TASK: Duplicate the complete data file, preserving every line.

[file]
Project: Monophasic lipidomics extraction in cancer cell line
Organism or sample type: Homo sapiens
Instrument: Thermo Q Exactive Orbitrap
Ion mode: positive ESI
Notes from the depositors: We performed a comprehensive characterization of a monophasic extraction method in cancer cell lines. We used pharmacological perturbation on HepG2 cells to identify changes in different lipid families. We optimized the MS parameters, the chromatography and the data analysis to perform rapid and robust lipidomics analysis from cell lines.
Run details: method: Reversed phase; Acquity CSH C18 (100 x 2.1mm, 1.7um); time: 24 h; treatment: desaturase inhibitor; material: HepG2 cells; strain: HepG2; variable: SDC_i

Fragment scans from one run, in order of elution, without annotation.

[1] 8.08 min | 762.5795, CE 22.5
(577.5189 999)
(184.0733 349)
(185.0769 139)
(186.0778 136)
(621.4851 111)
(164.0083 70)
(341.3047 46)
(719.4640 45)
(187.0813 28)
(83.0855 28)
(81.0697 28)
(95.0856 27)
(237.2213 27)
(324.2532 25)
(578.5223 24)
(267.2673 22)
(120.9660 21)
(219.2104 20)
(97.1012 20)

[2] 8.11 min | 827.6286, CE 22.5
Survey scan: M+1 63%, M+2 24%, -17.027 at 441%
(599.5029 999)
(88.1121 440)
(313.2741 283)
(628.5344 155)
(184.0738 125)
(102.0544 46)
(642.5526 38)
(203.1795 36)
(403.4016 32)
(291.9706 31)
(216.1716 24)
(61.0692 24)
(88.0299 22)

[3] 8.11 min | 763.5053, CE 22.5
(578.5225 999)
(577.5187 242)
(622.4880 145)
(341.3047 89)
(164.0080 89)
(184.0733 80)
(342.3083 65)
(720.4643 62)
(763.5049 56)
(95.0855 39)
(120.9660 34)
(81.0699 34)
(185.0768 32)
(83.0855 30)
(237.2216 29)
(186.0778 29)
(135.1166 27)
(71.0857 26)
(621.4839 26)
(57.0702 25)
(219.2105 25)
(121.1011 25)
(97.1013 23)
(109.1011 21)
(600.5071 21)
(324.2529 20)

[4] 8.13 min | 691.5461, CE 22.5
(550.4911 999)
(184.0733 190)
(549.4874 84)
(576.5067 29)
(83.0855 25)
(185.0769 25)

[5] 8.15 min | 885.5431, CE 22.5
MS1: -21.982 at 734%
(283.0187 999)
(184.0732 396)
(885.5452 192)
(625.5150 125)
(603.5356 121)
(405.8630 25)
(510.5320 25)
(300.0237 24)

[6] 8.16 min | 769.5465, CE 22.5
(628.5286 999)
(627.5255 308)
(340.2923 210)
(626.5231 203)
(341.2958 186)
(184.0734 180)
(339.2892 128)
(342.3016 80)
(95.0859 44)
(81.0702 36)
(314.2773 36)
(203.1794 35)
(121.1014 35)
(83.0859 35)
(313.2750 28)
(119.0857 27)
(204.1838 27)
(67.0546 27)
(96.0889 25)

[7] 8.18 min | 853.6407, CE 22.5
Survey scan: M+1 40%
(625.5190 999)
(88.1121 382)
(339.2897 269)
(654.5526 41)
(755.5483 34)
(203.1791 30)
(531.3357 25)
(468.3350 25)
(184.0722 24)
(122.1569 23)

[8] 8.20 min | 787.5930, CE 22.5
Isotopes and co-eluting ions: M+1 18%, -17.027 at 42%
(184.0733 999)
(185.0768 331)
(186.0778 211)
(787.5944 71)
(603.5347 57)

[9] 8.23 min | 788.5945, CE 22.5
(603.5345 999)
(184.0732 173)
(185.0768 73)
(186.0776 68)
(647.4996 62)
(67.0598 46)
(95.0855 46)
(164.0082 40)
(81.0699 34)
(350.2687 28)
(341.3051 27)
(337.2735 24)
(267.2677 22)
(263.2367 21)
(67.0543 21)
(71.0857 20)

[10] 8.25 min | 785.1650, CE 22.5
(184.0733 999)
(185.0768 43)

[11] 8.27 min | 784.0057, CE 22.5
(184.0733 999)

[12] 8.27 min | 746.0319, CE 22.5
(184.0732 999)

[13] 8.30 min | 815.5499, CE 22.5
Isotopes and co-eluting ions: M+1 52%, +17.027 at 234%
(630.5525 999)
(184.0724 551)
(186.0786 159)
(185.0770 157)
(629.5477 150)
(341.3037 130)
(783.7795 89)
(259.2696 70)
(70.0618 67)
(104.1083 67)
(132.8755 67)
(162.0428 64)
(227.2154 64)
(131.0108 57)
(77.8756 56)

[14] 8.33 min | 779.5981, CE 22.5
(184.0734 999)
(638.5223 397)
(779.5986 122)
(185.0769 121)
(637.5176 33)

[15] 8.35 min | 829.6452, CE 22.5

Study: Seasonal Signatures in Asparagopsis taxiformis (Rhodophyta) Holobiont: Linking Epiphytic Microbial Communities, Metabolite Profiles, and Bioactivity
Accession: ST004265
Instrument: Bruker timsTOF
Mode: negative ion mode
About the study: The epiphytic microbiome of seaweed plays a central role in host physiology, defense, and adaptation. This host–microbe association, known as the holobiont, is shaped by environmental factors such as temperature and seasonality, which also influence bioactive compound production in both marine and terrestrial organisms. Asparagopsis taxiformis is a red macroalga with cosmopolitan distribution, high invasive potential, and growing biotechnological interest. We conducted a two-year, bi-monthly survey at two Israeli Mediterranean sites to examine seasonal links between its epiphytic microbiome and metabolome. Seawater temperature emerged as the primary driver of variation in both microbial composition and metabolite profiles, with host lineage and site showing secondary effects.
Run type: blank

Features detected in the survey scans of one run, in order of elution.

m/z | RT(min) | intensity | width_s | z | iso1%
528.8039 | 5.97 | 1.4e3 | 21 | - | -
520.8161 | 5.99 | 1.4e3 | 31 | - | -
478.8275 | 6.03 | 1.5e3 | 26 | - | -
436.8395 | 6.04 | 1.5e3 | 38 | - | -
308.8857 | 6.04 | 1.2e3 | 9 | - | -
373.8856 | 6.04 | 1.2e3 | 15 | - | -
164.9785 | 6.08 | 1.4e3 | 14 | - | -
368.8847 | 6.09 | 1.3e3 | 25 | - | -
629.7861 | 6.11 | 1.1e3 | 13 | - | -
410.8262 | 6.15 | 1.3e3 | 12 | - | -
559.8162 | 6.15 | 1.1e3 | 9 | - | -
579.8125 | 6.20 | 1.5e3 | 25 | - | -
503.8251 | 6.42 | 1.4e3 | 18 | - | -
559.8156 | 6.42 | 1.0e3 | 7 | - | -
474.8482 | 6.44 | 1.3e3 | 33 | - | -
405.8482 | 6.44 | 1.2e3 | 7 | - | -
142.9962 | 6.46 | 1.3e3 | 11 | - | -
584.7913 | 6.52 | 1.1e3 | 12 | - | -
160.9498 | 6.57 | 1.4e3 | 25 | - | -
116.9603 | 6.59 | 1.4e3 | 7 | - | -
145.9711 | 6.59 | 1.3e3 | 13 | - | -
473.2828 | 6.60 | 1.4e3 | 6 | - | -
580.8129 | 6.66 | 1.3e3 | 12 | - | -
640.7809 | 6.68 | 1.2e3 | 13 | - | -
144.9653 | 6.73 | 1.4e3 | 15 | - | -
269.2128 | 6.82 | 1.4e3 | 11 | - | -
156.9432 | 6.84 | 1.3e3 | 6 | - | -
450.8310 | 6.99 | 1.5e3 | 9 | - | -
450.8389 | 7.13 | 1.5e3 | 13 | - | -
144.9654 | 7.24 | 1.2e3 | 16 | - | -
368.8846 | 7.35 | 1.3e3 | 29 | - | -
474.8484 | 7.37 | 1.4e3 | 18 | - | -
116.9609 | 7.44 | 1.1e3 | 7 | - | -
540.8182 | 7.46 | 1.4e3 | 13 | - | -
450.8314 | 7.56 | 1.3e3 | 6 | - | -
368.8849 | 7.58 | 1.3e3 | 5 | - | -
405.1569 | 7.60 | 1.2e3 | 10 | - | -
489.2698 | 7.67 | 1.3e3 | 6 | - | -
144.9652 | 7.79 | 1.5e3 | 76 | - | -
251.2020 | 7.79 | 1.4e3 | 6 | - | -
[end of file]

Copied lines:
Project: Monophasic lipidomics extraction in cancer cell line
Organism or sample type: Homo sapiens
Instrument: Thermo Q Exactive Orbitrap
Ion mode: positive ESI
Notes from the depositors: We performed a comprehensive characterization of a monophasic extraction method in cancer cell lines. We used pharmacological perturbation on HepG2 cells to identify changes in different lipid families. We optimized the MS parameters, the chromatography and the data analysis to perform rapid and robust lipidomics analysis from cell lines.
Run details: method: Reversed phase; Acquity CSH C18 (100 x 2.1mm, 1.7um); time: 24 h; treatment: desaturase inhibitor; material: HepG2 cells; strain: HepG2; variable: SDC_i

Fragment scans from one run, in order of elution, without annotation.

[1] 8.08 min | 762.5795, CE 22.5
(577.5189 999)
(184.0733 349)
(185.0769 139)
(186.0778 136)
(621.4851 111)
(164.0083 70)
(341.3047 46)
(719.4640 45)
(187.0813 28)
(83.0855 28)
(81.0697 28)
(95.0856 27)
(237.2213 27)
(324.2532 25)
(578.5223 24)
(267.2673 22)
(120.9660 21)
(219.2104 20)
(97.1012 20)

[2] 8.11 min | 827.6286, CE 22.5
Survey scan: M+1 63%, M+2 24%, -17.027 at 441%
(599.5029 999)
(88.1121 440)
(313.2741 283)
(628.5344 155)
(184.0738 125)
(102.0544 46)
(642.5526 38)
(203.1795 36)
(403.4016 32)
(291.9706 31)
(216.1716 24)
(61.0692 24)
(88.0299 22)

[3] 8.11 min | 763.5053, CE 22.5
(578.5225 999)
(577.5187 242)
(622.4880 145)
(341.3047 89)
(164.0080 89)
(184.0733 80)
(342.3083 65)
(720.4643 62)
(763.5049 56)
(95.0855 39)
(120.9660 34)
(81.0699 34)
(185.0768 32)
(83.0855 30)
(237.2216 29)
(186.0778 29)
(135.1166 27)
(71.0857 26)
(621.4839 26)
(57.0702 25)
(219.2105 25)
(121.1011 25)
(97.1013 23)
(109.1011 21)
(600.5071 21)
(324.2529 20)

[4] 8.13 min | 691.5461, CE 22.5
(550.4911 999)
(184.0733 190)
(549.4874 84)
(576.5067 29)
(83.0855 25)
(185.0769 25)

[5] 8.15 min | 885.5431, CE 22.5
MS1: -21.982 at 734%
(283.0187 999)
(184.0732 396)
(885.5452 192)
(625.5150 125)
(603.5356 121)
(405.8630 25)
(510.5320 25)
(300.0237 24)

[6] 8.16 min | 769.5465, CE 22.5
(628.5286 999)
(627.5255 308)
(340.2923 210)
(626.5231 203)
(341.2958 186)
(184.0734 180)
(339.2892 128)
(342.3016 80)
(95.0859 44)
(81.0702 36)
(314.2773 36)
(203.1794 35)
(121.1014 35)
(83.0859 35)
(313.2750 28)
(119.0857 27)
(204.1838 27)
(67.0546 27)
(96.0889 25)

[7] 8.18 min | 853.6407, CE 22.5
Survey scan: M+1 40%
(625.5190 999)
(88.1121 382)
(339.2897 269)
(654.5526 41)
(755.5483 34)
(203.1791 30)
(531.3357 25)
(468.3350 25)
(184.0722 24)
(122.1569 23)

[8] 8.20 min | 787.5930, CE 22.5
Isotopes and co-eluting ions: M+1 18%, -17.027 at 42%
(184.0733 999)
(185.0768 331)
(186.0778 211)
(787.5944 71)
(603.5347 57)

[9] 8.23 min | 788.5945, CE 22.5
(603.5345 999)
(184.0732 173)
(185.0768 73)
(186.0776 68)
(647.4996 62)
(67.0598 46)
(95.0855 46)
(164.0082 40)
(81.0699 34)
(350.2687 28)
(341.3051 27)
(337.2735 24)
(267.2677 22)
(263.2367 21)
(67.0543 21)
(71.0857 20)

[10] 8.25 min | 785.1650, CE 22.5
(184.0733 999)
(185.0768 43)

[11] 8.27 min | 784.0057, CE 22.5
(184.0733 999)

[12] 8.27 min | 746.0319, CE 22.5
(184.0732 999)

[13] 8.30 min | 815.5499, CE 22.5
Isotopes and co-eluting ions: M+1 52%, +17.027 at 234%
(630.5525 999)
(184.0724 551)
(186.0786 159)
(185.0770 157)
(629.5477 150)
(341.3037 130)
(783.7795 89)
(259.2696 70)
(70.0618 67)
(104.1083 67)
(132.8755 67)
(162.0428 64)
(227.2154 64)
(131.0108 57)
(77.8756 56)

[14] 8.33 min | 779.5981, CE 22.5
(184.0734 999)
(638.5223 397)
(779.5986 122)
(185.0769 121)
(637.5176 33)

[15] 8.35 min | 829.6452, CE 22.5

Study: Seasonal Signatures in Asparagopsis taxiformis (Rhodophyta) Holobiont: Linking Epiphytic Microbial Communities, Metabolite Profiles, and Bioactivity
Accession: ST004265
Instrument: Bruker timsTOF
Mode: negative ion mode
About the study: The epiphytic microbiome of seaweed plays a central role in host physiology, defense, and adaptation. This host–microbe association, known as the holobiont, is shaped by environmental factors such as temperature and seasonality, which also influence bioactive compound production in both marine and terrestrial organisms. Asparagopsis taxiformis is a red macroalga with cosmopolitan distribution, high invasive potential, and growing biotechnological interest. We conducted a two-year, bi-monthly survey at two Israeli Mediterranean sites to examine seasonal links between its epiphytic microbiome and metabolome. Seawater temperature emerged as the primary driver of variation in both microbial composition and metabolite profiles, with host lineage and site showing secondary effects.
Run type: blank

Features detected in the survey scans of one run, in order of elution.

m/z | RT(min) | intensity | width_s | z | iso1%
528.8039 | 5.97 | 1.4e3 | 21 | - | -
520.8161 | 5.99 | 1.4e3 | 31 | - | -
478.8275 | 6.03 | 1.5e3 | 26 | - | -
436.8395 | 6.04 | 1.5e3 | 38 | - | -
308.8857 | 6.04 | 1.2e3 | 9 | - | -
373.8856 | 6.04 | 1.2e3 | 15 | - | -
164.9785 | 6.08 | 1.4e3 | 14 | - | -
368.8847 | 6.09 | 1.3e3 | 25 | - | -
629.7861 | 6.11 | 1.1e3 | 13 | - | -
410.8262 | 6.15 | 1.3e3 | 12 | - | -
559.8162 | 6.15 | 1.1e3 | 9 | - | -
579.8125 | 6.20 | 1.5e3 | 25 | - | -
503.8251 | 6.42 | 1.4e3 | 18 | - | -
559.8156 | 6.42 | 1.0e3 | 7 | - | -
474.8482 | 6.44 | 1.3e3 | 33 | - | -
405.8482 | 6.44 | 1.2e3 | 7 | - | -
142.9962 | 6.46 | 1.3e3 | 11 | - | -
584.7913 | 6.52 | 1.1e3 | 12 | - | -
160.9498 | 6.57 | 1.4e3 | 25 | - | -
116.9603 | 6.59 | 1.4e3 | 7 | - | -
145.9711 | 6.59 | 1.3e3 | 13 | - | -
473.2828 | 6.60 | 1.4e3 | 6 | - | -
580.8129 | 6.66 | 1.3e3 | 12 | - | -
640.7809 | 6.68 | 1.2e3 | 13 | - | -
144.9653 | 6.73 | 1.4e3 | 15 | - | -
269.2128 | 6.82 | 1.4e3 | 11 | - | -
156.9432 | 6.84 | 1.3e3 | 6 | - | -
450.8310 | 6.99 | 1.5e3 | 9 | - | -
450.8389 | 7.13 | 1.5e3 | 13 | - | -
144.9654 | 7.24 | 1.2e3 | 16 | - | -
368.8846 | 7.35 | 1.3e3 | 29 | - | -
474.8484 | 7.37 | 1.4e3 | 18 | - | -
116.9609 | 7.44 | 1.1e3 | 7 | - | -
540.8182 | 7.46 | 1.4e3 | 13 | - | -
450.8314 | 7.56 | 1.3e3 | 6 | - | -
368.8849 | 7.58 | 1.3e3 | 5 | - | -
405.1569 | 7.60 | 1.2e3 | 10 | - | -
489.2698 | 7.67 | 1.3e3 | 6 | - | -
144.9652 | 7.79 | 1.5e3 | 76 | - | -
251.2020 | 7.79 | 1.4e3 | 6 | - | -